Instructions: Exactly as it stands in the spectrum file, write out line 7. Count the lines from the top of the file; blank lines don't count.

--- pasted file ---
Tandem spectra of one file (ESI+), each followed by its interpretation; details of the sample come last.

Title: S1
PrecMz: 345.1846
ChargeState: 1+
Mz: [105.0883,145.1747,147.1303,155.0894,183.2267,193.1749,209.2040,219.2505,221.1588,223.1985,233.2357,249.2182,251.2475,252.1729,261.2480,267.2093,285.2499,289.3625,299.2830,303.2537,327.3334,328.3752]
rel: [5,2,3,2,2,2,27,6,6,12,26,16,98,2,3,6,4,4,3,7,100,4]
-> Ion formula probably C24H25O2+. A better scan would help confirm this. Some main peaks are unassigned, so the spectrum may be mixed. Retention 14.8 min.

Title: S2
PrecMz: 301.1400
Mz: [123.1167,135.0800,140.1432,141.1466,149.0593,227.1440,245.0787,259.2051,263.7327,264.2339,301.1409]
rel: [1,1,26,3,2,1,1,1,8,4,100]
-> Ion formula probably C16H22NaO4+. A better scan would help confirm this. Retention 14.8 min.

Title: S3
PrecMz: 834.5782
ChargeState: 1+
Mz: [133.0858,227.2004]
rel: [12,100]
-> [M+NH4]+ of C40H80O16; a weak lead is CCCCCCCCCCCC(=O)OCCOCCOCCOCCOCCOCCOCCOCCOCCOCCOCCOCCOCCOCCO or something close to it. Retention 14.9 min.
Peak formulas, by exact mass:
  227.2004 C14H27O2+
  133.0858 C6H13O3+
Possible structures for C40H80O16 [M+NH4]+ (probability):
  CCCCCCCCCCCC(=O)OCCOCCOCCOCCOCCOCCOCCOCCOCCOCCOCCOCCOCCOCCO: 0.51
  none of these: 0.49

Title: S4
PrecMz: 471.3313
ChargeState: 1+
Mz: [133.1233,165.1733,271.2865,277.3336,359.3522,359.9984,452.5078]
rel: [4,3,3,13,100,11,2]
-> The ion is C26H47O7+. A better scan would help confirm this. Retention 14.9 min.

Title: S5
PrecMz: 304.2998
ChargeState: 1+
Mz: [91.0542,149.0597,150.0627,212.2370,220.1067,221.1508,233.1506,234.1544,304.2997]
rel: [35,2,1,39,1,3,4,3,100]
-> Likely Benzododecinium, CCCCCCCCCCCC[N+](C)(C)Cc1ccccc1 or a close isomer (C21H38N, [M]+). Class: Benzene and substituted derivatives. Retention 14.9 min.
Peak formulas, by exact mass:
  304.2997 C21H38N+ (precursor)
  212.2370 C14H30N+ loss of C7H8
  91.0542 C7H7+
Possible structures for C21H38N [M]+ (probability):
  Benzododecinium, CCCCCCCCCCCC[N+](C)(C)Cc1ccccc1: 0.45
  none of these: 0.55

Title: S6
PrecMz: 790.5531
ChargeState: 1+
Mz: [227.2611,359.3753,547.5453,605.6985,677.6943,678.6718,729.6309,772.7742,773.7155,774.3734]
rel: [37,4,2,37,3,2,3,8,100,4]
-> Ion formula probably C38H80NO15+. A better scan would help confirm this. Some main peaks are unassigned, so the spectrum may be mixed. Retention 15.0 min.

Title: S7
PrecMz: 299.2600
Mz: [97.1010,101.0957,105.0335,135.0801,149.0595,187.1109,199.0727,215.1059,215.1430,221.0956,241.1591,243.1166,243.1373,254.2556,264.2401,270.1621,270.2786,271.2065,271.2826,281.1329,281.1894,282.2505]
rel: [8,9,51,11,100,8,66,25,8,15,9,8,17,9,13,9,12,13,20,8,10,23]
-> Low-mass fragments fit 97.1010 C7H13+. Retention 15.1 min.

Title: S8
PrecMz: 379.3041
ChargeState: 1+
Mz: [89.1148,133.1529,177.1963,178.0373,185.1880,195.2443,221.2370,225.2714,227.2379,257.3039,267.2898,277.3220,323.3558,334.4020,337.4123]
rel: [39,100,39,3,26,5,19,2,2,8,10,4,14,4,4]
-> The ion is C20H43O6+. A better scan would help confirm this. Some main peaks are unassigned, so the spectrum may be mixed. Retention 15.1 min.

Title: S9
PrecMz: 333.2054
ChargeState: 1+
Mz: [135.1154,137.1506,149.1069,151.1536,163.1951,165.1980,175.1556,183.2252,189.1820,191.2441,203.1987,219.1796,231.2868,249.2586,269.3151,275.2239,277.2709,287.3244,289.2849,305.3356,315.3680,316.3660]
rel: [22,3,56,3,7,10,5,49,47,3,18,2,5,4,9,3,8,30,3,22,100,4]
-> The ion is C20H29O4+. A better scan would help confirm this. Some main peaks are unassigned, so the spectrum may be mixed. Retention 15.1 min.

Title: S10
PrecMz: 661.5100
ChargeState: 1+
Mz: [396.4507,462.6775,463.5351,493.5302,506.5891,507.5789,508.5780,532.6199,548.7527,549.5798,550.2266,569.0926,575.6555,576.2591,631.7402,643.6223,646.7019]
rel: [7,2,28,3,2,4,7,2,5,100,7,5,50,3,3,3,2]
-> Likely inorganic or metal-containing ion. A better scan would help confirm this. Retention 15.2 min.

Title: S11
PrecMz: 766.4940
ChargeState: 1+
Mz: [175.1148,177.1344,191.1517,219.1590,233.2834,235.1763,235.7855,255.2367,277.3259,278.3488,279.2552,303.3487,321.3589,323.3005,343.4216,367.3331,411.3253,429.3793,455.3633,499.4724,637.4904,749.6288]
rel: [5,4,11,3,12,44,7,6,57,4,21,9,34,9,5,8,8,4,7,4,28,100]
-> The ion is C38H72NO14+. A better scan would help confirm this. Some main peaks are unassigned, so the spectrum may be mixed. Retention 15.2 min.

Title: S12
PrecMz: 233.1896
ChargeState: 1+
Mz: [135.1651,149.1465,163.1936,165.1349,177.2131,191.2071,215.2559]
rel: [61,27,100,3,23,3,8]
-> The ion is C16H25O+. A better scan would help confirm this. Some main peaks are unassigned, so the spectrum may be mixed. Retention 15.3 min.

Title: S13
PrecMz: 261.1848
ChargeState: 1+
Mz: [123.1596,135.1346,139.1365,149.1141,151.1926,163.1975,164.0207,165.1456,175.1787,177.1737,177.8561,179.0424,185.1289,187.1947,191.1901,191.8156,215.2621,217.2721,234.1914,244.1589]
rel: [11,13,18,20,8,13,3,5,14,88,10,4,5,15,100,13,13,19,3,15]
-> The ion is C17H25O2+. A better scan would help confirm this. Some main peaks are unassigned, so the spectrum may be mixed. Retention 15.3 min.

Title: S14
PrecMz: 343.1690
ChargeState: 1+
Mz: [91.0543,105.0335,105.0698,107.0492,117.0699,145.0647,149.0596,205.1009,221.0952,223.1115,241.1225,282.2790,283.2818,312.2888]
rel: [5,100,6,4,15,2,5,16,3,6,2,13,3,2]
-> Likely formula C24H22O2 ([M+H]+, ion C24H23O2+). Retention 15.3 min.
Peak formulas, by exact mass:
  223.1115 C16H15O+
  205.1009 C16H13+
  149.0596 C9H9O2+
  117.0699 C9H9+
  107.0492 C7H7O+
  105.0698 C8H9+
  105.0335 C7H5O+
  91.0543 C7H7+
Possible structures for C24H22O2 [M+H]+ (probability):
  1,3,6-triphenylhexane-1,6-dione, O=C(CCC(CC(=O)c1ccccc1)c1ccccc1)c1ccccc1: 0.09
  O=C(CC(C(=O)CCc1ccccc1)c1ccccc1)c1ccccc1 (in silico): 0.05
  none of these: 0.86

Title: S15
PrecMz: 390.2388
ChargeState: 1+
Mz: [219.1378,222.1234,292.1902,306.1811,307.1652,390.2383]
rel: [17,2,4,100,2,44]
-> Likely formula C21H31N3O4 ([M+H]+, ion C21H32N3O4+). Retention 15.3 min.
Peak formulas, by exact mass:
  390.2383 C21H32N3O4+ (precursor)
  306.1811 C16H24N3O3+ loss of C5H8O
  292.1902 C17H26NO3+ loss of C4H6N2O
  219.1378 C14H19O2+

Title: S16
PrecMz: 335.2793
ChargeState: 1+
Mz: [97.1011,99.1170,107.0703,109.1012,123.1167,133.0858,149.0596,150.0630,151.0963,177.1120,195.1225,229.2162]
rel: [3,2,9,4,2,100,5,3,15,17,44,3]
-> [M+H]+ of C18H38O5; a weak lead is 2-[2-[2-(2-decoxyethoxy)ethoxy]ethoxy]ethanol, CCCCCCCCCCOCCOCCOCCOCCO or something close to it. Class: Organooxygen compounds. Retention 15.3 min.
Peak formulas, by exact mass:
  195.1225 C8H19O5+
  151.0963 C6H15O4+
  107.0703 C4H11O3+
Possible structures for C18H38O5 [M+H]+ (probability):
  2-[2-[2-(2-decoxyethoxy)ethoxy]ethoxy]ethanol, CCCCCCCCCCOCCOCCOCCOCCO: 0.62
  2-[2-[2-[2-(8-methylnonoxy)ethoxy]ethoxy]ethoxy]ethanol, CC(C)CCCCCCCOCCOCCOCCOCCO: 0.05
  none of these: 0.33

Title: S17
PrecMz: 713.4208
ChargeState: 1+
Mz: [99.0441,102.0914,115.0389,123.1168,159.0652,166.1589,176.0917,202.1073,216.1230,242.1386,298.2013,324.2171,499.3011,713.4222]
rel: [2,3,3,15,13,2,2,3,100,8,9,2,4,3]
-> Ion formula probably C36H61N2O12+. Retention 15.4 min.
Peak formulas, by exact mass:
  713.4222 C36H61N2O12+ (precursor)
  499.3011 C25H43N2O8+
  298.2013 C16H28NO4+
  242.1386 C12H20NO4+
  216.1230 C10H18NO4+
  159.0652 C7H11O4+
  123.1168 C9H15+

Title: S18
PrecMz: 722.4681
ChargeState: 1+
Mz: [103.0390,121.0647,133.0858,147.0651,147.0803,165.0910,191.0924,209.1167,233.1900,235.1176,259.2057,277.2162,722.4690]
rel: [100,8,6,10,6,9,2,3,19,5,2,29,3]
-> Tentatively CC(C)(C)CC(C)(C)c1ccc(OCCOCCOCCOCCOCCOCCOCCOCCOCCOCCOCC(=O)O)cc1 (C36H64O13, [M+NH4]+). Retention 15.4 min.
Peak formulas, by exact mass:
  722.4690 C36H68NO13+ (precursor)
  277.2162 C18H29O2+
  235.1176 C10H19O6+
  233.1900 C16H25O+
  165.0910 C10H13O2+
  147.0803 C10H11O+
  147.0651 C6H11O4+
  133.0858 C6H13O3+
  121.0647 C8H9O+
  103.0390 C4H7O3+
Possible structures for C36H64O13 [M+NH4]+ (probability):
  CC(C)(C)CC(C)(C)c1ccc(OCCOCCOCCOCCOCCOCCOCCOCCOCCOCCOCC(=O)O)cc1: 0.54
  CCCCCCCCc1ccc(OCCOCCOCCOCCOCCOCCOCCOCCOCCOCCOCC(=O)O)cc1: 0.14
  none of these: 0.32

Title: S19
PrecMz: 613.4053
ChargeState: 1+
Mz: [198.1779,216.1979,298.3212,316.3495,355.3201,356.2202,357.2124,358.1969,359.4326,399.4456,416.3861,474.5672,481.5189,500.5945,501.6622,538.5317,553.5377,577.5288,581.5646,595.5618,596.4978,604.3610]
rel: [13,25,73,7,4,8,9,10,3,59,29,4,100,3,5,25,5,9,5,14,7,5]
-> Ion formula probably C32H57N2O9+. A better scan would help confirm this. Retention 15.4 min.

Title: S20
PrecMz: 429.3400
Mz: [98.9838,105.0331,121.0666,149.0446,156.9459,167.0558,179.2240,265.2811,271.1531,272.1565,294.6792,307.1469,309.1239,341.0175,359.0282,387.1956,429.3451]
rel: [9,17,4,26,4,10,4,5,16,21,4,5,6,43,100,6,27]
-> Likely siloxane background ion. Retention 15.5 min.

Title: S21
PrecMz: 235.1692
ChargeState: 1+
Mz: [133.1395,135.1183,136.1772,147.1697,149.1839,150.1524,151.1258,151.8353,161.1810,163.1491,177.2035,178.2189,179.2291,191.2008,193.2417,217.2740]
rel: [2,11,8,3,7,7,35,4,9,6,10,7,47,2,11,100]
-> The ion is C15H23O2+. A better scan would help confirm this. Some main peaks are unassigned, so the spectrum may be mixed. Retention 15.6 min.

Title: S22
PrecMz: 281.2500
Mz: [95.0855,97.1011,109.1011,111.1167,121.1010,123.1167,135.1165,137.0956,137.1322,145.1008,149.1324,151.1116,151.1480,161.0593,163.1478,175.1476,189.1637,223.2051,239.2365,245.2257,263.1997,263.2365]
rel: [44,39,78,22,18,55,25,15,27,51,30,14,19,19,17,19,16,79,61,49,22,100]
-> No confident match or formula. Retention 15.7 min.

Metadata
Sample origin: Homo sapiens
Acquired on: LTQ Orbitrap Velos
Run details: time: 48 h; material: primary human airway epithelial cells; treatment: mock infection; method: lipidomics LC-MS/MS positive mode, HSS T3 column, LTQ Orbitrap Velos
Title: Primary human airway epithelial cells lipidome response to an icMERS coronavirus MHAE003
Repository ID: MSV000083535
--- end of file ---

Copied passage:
-> Ion formula probably C24H25O2+. A better scan would help confirm this. Some main peaks are unassigned, so the spectrum may be mixed. Retention 14.8 min.